of the lost Philippic Histories of Pompeius Trogus
(first century BCE).
Epitome of the Philillic History of Pompeius Trogus
25) Tiberianus passes censure especially on Trebellius Pollio, none other than another of the fictitious authors of the Historia Augusta, whereas Vopiscus comes to the author's rescue declaring 'neminem scriptorem, quantum ad historiam pertinet, non aliquid esse mentitum' ("there was no author, at least in the realm of history, who had not made some false statement"), and invoking an array of stellar witnesses for his bold thesis: Livy, Sallust, Tacitus, and Pompeius Trogus
Margaret Williams, "Being a Jew in Rome: Sabbath Fasting as an Expression of Romano-Jewish Identity," boldly argues that the references in Augustus, Pompeius Trogus
, Petronius, and Martial to fasting on the Sabbath reflect the actual practice of Jews in Rome in contrast to the practice of Jews elsewhere.
46] Nonetheless, he quoted the entire passage about the Amazons from Herodotus and diligently compared it with statements by Diodorus Siculus, Pompeius Trogus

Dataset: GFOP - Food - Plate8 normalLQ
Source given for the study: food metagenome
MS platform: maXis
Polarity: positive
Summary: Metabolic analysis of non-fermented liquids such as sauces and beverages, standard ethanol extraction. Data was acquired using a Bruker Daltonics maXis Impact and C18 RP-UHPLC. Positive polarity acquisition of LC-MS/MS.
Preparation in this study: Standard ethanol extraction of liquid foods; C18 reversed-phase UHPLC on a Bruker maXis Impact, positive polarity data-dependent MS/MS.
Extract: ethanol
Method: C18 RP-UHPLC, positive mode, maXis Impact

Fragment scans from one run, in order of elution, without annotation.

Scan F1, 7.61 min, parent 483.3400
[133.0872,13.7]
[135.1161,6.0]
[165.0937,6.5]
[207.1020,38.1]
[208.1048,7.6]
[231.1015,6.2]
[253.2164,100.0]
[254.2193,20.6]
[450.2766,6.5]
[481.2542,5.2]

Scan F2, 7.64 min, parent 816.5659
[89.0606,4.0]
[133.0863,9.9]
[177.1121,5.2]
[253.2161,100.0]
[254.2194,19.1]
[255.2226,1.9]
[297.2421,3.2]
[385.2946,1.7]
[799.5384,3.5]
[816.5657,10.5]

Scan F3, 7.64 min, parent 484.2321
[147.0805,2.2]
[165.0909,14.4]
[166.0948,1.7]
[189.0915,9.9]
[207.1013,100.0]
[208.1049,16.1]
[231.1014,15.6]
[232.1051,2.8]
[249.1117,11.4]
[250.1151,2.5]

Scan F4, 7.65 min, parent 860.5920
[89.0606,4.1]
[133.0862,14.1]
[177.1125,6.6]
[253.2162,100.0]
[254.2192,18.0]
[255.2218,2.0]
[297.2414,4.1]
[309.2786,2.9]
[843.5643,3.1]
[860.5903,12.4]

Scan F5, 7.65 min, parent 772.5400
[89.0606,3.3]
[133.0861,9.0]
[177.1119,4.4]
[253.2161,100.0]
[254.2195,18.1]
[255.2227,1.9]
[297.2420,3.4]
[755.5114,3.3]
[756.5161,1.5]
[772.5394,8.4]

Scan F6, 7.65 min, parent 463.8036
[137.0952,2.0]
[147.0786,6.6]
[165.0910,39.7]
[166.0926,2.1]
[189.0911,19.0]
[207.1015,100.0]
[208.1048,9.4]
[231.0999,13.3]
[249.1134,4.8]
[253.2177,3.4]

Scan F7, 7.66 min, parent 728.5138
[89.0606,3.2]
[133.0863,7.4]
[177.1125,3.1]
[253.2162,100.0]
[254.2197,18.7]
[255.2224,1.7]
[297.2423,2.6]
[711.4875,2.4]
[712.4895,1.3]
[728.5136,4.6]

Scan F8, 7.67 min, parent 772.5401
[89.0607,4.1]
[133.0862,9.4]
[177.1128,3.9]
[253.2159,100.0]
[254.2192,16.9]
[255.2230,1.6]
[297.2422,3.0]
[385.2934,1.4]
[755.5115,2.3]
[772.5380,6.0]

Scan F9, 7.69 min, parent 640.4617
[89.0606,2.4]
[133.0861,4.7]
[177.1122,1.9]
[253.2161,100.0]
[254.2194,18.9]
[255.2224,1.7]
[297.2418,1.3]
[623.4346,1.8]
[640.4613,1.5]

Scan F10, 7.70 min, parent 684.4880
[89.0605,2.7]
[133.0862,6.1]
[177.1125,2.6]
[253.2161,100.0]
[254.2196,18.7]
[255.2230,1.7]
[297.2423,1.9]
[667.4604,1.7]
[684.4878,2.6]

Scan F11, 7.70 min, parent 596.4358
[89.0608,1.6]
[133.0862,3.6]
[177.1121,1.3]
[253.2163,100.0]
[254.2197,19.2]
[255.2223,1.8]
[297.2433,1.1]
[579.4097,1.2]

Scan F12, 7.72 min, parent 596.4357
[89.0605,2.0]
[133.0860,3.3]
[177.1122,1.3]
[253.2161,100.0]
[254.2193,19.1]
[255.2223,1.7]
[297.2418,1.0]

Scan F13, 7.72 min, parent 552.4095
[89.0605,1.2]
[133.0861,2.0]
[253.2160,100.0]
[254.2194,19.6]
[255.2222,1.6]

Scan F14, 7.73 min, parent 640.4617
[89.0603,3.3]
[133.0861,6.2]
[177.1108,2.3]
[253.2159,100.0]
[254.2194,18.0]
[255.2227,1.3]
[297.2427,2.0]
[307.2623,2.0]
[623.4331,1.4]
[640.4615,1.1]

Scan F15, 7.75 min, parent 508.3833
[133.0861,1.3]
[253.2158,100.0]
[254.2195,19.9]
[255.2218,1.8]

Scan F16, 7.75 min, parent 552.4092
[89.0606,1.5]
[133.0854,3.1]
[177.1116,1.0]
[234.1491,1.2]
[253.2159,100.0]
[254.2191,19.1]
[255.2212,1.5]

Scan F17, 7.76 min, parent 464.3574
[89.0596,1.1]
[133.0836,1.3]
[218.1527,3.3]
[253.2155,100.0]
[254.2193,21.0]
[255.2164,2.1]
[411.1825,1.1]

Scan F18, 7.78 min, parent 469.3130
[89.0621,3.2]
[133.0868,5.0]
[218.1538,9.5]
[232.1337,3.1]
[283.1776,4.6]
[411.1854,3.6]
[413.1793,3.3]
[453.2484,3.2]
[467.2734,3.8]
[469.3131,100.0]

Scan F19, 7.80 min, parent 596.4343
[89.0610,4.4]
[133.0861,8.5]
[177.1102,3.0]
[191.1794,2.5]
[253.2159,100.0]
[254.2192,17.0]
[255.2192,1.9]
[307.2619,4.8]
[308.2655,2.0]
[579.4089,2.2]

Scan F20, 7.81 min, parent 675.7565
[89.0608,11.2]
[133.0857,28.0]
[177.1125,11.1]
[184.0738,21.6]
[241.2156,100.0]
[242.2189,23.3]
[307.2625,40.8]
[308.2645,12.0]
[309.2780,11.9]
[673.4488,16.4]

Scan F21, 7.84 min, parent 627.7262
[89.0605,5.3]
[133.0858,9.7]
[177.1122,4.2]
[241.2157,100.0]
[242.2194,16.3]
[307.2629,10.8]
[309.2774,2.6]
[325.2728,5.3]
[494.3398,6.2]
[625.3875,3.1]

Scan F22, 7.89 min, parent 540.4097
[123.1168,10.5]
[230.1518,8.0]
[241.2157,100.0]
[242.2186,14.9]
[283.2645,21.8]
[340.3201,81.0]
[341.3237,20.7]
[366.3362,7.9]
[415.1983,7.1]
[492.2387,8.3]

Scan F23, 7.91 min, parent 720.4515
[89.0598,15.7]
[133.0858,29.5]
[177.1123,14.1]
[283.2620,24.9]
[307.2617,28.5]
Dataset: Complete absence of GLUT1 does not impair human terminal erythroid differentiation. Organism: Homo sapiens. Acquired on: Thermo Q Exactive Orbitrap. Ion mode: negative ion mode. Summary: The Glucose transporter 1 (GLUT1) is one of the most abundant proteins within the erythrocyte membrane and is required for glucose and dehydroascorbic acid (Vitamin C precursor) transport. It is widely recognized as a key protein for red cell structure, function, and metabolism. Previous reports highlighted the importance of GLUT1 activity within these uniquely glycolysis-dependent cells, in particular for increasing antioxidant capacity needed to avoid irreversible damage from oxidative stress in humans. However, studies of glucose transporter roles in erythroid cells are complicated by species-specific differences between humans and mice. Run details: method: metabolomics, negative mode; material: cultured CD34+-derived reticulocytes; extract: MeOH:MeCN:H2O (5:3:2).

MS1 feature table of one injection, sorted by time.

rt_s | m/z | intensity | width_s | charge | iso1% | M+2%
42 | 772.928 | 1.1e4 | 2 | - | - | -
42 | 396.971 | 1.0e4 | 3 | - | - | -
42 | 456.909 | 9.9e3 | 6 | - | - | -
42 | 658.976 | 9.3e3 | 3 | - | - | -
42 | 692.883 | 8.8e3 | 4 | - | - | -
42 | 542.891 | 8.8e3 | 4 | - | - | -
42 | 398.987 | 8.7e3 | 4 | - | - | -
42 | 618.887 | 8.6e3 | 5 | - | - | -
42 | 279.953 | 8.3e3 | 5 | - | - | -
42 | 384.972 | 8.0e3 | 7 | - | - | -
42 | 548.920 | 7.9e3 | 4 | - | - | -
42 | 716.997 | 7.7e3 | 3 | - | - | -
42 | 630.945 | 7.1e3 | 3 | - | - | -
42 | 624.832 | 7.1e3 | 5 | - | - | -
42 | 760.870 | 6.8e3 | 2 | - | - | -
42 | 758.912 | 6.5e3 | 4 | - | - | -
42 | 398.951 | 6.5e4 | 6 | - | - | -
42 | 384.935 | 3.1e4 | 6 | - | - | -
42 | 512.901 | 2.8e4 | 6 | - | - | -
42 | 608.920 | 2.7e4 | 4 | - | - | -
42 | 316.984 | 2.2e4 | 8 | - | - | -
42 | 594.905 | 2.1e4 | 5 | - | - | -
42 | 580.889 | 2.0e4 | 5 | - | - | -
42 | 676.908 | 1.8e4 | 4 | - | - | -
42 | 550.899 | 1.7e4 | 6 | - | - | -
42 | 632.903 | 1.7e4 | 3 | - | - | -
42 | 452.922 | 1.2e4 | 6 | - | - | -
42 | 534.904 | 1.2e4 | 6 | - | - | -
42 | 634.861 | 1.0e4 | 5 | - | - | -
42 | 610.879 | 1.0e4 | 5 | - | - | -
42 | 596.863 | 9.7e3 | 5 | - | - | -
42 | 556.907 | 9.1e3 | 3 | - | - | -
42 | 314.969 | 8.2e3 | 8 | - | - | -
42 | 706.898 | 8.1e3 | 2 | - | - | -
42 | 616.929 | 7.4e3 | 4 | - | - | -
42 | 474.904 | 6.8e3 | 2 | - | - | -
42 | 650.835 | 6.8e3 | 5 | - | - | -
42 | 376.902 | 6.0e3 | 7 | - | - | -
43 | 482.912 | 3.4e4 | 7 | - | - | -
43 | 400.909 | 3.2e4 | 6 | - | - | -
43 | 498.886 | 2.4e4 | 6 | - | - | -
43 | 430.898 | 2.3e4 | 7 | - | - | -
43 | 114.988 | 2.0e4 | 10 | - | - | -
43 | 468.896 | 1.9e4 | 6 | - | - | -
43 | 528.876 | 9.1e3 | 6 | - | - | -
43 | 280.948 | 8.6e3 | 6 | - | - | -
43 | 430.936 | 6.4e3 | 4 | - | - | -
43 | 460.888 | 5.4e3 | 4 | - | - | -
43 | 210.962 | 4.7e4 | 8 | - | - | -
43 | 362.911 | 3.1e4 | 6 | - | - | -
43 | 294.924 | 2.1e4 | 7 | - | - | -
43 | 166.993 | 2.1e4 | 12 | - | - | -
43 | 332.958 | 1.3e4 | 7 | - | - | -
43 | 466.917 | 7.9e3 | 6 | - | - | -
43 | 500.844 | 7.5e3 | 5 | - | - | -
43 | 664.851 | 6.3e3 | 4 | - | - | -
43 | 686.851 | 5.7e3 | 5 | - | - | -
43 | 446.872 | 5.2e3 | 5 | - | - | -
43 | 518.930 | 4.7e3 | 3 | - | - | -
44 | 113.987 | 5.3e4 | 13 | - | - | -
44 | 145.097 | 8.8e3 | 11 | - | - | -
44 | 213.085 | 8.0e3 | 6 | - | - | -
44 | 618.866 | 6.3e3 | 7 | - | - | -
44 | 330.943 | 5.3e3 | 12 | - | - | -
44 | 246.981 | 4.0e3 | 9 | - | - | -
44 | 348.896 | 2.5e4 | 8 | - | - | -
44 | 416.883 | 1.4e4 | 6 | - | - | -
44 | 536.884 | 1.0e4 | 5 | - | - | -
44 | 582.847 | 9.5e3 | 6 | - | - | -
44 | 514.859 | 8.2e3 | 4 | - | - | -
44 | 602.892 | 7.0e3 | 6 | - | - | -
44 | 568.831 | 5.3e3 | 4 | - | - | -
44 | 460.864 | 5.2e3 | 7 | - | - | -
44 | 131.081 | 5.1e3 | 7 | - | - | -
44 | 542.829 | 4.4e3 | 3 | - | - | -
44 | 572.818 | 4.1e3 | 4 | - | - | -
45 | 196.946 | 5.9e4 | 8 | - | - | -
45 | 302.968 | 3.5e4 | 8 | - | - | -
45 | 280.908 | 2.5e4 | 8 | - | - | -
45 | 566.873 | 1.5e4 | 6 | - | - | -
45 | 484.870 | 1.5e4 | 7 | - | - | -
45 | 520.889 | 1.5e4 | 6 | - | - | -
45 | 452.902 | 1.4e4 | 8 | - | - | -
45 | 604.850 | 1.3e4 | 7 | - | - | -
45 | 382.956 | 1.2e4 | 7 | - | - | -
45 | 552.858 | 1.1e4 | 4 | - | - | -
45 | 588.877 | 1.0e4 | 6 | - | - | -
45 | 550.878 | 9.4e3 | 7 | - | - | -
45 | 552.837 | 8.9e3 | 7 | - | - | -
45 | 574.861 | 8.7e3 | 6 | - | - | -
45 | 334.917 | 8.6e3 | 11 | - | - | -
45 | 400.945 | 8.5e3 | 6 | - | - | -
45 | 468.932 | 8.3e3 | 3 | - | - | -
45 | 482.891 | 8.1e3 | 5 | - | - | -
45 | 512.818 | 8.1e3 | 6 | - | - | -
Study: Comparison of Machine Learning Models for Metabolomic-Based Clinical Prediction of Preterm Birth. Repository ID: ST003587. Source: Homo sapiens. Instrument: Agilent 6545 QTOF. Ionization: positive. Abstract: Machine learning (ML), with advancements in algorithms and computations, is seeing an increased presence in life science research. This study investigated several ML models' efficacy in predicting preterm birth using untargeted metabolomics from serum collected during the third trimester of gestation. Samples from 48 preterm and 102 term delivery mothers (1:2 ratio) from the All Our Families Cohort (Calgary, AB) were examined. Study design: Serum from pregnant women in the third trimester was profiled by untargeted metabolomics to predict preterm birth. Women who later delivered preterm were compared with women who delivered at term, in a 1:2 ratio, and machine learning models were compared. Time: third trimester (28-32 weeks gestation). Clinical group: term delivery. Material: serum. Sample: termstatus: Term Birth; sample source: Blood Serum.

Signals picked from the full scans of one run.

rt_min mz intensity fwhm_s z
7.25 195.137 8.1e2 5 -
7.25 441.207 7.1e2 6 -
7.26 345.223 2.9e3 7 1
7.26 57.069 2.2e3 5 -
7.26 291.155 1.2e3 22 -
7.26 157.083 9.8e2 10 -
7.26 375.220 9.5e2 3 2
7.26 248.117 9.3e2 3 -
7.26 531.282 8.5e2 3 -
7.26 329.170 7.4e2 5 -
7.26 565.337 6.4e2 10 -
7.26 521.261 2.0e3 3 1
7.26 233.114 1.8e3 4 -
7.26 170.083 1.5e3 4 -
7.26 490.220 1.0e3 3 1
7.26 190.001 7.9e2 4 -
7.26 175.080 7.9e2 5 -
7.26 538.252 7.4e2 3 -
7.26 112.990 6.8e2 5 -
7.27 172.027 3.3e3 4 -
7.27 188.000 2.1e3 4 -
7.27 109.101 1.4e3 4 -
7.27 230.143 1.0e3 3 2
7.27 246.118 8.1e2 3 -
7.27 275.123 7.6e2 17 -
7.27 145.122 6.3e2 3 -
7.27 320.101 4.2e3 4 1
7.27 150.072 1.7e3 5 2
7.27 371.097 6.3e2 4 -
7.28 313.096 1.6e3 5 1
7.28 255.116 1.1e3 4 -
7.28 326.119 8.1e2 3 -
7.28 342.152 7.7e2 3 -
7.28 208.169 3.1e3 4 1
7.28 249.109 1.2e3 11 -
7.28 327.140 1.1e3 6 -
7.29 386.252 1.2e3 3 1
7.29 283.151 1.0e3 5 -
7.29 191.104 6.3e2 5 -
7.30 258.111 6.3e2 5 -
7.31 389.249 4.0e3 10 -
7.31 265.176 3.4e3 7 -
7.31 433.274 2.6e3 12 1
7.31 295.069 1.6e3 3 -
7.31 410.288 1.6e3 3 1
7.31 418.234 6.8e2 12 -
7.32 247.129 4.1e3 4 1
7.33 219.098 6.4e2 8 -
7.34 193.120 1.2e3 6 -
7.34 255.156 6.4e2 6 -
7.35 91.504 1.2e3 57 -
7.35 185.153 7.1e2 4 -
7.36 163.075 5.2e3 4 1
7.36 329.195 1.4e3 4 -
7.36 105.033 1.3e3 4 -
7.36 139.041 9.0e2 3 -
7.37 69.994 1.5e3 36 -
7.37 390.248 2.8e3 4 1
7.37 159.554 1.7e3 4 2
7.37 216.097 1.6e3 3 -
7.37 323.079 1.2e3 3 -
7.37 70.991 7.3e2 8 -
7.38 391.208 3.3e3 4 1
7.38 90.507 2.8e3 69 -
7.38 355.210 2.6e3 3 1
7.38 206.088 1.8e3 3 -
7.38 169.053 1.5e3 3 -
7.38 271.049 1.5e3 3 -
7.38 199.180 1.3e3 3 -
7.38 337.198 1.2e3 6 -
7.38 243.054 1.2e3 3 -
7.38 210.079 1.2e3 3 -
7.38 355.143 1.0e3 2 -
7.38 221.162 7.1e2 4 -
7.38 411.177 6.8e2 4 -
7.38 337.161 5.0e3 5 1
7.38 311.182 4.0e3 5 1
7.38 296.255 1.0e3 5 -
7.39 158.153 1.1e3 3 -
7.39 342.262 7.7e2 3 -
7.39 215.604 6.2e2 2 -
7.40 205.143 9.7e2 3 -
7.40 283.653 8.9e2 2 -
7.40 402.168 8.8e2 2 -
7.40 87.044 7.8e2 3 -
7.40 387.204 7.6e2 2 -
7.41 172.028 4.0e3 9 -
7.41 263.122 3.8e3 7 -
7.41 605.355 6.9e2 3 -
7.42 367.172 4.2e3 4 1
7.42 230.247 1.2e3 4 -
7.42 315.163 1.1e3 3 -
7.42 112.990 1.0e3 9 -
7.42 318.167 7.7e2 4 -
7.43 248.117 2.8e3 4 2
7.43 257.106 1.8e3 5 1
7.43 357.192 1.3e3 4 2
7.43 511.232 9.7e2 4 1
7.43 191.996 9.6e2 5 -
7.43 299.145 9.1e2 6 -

, Greek scholiasts on Homer, Strabo, Plutarch, and more, in an endeavor to locate the Amazons both chronologically and geographically.
Yardley of Justin's epitome of the Latin universal history by Pompeius Trogus
, which has disappeared, gives some idea of just how useful Justin must have been for the Abbe in his compilation of the Histoire des Amazones.
Books 11 and 12 of (**)Justin, Epitome of the Philippic History of Pompeius Trogus
,(9) `the poorest representative of the so-called Vulgate tradition' of Alexander historiography, are given the full works by J.
It must also be worth something that Pompeius Trogus
and Plutarch, regardless of what rhetorical incentives they may have had, accepted Ephorus' account.
In one of his latest papers, published the year before his death, Sir Ronald Syme surveyed the modern scholarly literature on `The date of Justin and the discovery of Trogus' and argued that Justin's abbreviated version of the Historiae Philippicae of the Augustan historian Pompeius Trogus
(not an epitome in the strict sense of that word) was composed in the later fourth century, specifically in `the vicinity of 390'--not in the Antonine or Severan period, as so many have contended.
43) De Praefatio des Pompeius Trogus
(Erlangen, 1955), 18-23; G.
For the Gaul Pompeius Trogus
his Philippika seem to have been a seminal influence.
In subject matter it corresponds with 'the subjugation of Thrace and Thessaly' (Thracia atque Thessalia subactae) in Prologue 8 of Pompeius Trogus
- a topic which Justin began in 8.